Every single home in this area had a minimum of three feet of water in their homes, and several had up to eight feet of water. The debris lined streets go on for more than two miles. The smell of sewage, wet drywall, wet rubble, and dampness is indescribable and unforgettable. Helicopters buzzing in the air, police directing traffic, Green Serve pro company trucks parked everywhere for flood relief support, and crime scene yellow tape strung everywhere. I felt like I was driving in slow motion into the twilight zone.
Every home had their entire lives on the front lawn.
The streets lined with debris for miles
As we drove into the first neighborhood the carports were lined with cars destroyed by flood waters, filled with left over condensation, mud and garbage. Clothes hanging out to dry, boxes with the few remaining items that could be salvaged and wet waste everywhere.
The sidewalks were littered with trash bags, insulation, appliances, mattresses, pictures, accessories, books, and furniture.
Miles of flotsam and jetsam scattered along the road ways as people try to put back their lives. This car shown above, destroyed by flood water, seeping condensation, broken windows and filled with dust and rubble, stalled and no longer running.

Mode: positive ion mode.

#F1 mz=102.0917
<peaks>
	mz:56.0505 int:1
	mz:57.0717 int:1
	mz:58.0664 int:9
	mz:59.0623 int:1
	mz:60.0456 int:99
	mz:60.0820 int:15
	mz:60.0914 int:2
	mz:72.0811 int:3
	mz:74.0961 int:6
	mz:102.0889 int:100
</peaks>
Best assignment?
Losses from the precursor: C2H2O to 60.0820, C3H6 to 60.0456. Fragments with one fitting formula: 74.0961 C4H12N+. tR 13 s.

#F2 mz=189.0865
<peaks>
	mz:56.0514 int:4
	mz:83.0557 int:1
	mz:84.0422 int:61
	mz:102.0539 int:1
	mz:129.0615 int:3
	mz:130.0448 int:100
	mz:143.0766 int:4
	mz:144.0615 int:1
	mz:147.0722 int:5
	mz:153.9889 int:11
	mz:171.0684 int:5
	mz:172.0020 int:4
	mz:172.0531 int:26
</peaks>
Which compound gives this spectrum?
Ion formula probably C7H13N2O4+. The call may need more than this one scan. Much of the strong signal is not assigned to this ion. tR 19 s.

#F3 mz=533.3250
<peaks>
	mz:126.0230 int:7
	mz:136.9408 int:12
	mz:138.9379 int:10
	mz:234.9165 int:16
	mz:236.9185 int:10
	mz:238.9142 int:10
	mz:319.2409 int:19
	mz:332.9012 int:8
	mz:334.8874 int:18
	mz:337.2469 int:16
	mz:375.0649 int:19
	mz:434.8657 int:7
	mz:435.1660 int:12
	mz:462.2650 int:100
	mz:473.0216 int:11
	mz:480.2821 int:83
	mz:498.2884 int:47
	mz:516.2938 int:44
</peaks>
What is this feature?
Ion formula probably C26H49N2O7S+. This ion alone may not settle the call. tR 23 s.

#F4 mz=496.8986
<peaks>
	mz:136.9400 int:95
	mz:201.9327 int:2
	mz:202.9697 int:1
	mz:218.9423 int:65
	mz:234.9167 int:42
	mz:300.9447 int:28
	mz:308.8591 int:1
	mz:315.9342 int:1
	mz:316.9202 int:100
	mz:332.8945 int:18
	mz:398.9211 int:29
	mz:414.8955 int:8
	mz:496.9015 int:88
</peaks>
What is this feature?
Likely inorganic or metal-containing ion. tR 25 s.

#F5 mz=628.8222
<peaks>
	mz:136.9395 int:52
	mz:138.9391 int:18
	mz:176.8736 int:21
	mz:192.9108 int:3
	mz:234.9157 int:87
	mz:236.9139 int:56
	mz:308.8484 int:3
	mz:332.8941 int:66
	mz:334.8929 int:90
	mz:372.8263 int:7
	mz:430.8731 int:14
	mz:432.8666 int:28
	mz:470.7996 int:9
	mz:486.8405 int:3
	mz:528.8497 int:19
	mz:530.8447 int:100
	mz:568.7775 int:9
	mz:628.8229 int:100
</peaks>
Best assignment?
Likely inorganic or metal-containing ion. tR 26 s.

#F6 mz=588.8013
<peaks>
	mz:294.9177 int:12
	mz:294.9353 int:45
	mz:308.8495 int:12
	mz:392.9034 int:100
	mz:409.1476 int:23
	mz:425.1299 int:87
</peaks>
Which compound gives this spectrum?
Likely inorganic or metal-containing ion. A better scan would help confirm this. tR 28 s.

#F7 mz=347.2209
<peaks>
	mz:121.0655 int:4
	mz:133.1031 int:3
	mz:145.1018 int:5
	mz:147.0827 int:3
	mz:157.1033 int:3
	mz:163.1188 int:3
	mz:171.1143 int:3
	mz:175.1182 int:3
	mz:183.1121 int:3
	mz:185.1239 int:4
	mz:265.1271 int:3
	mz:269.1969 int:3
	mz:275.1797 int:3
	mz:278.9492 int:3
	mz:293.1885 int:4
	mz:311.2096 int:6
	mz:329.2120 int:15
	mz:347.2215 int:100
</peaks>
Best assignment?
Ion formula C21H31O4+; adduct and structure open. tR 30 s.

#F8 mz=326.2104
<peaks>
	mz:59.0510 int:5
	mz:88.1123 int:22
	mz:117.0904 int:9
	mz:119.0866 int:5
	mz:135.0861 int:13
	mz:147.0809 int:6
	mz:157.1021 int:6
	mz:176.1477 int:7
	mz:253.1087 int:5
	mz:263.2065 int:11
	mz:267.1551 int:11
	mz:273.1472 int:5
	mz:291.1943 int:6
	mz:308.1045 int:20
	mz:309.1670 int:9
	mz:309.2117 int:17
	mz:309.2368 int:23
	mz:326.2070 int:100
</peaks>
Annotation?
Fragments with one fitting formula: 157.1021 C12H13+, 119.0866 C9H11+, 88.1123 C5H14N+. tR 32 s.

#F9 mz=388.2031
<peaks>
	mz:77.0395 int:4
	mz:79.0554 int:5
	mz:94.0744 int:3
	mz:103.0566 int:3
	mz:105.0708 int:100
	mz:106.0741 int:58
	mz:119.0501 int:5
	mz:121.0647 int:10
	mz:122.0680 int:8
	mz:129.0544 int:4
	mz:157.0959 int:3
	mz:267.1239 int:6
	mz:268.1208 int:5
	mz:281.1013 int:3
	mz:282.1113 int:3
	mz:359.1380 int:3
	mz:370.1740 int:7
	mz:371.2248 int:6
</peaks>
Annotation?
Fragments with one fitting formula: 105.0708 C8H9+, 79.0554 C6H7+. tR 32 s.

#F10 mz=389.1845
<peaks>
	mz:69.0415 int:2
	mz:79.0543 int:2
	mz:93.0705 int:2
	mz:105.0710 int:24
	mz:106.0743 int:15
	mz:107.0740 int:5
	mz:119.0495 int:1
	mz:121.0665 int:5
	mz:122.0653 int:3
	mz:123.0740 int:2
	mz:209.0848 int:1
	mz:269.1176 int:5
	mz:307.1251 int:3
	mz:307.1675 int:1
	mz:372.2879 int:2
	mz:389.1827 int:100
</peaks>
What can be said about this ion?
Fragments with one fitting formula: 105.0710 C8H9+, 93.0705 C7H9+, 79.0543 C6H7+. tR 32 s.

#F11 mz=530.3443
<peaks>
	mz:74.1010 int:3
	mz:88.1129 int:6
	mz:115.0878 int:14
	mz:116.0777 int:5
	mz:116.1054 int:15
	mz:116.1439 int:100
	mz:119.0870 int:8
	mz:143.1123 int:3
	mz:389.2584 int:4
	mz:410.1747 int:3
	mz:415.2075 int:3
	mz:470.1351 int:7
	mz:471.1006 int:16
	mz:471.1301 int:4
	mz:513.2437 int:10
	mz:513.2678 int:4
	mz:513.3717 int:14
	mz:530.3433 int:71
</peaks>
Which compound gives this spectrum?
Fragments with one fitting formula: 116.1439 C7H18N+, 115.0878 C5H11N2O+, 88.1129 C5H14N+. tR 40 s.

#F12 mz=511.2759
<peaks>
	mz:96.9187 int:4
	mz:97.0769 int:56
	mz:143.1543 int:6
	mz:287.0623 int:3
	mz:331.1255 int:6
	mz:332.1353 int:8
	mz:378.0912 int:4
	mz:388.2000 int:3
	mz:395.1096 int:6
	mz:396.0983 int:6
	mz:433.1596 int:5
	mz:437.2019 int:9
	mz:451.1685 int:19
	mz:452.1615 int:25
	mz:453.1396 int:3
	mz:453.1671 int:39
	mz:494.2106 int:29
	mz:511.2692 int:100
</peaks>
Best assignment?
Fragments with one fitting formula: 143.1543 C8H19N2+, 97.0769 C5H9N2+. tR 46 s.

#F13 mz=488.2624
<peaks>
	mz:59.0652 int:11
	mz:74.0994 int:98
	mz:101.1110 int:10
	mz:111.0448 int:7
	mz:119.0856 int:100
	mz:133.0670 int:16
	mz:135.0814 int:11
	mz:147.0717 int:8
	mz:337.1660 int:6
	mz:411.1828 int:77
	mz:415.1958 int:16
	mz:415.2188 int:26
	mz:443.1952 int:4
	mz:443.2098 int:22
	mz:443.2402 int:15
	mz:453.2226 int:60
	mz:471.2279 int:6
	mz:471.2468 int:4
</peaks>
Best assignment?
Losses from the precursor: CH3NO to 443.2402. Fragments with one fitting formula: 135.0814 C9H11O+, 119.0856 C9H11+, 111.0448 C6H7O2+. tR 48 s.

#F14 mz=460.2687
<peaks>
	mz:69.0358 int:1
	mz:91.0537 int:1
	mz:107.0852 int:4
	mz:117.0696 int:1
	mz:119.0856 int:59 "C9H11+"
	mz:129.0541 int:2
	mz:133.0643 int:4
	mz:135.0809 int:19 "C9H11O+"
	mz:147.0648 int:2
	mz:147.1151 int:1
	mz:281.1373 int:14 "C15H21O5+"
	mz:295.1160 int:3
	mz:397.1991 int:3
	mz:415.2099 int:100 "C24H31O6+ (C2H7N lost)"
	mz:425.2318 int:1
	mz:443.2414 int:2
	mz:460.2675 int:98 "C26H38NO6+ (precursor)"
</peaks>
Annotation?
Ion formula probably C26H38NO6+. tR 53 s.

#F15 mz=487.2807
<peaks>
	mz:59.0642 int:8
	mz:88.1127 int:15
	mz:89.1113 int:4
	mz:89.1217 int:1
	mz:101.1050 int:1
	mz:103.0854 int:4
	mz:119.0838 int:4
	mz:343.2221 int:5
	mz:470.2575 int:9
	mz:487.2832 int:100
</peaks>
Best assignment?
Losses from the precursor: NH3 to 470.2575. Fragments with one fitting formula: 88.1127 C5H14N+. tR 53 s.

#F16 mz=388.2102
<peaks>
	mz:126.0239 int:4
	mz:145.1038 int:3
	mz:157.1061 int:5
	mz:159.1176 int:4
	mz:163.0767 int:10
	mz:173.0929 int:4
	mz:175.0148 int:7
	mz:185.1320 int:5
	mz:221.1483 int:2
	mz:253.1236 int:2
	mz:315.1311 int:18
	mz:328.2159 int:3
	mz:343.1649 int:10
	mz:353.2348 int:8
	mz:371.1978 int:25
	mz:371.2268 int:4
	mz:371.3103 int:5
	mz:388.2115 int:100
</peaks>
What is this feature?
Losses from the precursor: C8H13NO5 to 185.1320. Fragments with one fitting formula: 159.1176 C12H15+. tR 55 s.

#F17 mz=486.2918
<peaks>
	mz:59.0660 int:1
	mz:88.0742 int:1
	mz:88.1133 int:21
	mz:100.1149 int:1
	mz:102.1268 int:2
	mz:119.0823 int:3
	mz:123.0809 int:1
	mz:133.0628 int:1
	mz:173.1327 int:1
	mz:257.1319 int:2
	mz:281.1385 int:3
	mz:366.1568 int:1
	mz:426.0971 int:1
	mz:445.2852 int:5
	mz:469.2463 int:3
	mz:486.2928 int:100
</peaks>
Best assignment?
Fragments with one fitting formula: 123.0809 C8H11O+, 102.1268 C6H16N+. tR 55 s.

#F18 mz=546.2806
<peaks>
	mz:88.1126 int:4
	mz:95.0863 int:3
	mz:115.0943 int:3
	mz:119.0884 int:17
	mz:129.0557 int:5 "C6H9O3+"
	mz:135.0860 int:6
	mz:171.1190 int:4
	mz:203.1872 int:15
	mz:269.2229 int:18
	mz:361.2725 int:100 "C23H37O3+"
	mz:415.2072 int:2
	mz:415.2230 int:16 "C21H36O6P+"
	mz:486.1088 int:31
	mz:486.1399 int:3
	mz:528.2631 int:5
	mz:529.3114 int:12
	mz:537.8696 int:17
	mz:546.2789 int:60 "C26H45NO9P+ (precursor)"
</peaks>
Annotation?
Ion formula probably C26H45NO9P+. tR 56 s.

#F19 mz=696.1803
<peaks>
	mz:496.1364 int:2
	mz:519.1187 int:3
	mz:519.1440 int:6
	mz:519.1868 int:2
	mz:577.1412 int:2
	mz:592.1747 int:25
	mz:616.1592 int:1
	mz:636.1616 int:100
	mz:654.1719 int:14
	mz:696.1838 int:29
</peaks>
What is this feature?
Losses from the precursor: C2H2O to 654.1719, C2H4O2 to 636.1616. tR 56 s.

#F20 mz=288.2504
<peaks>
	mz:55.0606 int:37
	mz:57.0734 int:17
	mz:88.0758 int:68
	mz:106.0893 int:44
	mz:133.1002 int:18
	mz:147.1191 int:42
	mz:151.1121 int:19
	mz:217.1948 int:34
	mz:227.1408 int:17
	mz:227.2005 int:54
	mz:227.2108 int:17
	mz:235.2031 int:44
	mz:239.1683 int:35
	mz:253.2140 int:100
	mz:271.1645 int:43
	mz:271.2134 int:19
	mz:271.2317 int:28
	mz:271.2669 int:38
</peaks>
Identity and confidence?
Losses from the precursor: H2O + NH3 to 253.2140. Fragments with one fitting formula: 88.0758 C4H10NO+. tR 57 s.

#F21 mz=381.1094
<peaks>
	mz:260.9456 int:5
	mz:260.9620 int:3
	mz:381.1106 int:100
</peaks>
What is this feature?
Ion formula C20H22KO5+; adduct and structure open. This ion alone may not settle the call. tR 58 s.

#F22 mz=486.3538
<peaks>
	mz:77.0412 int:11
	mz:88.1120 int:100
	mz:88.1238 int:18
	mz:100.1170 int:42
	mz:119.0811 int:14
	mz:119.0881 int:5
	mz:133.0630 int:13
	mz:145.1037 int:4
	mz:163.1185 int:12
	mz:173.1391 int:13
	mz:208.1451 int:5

This is now Bellevue's reality. Although I feel my efforts were a needle in the haystack compared to the vast damage, I was able to help folks box up their items, provide them with a little water, and help them move their stuff. My biggest contribution was my company van. We were able to load peoples belongings into the van and get the items to local storage units. Most people lost 80% of what they own, but had no way of getting the 20% out of ground zero.
Thanks to all who came out, and thanks to everyone who made sandwiches, cookies, and helped folks box up their items. All in all it was a good day, and while our efforts were small, I think we accomplished a little relief, and helped with the overwhelming stress and disbelief of this event with a little TN volunteering.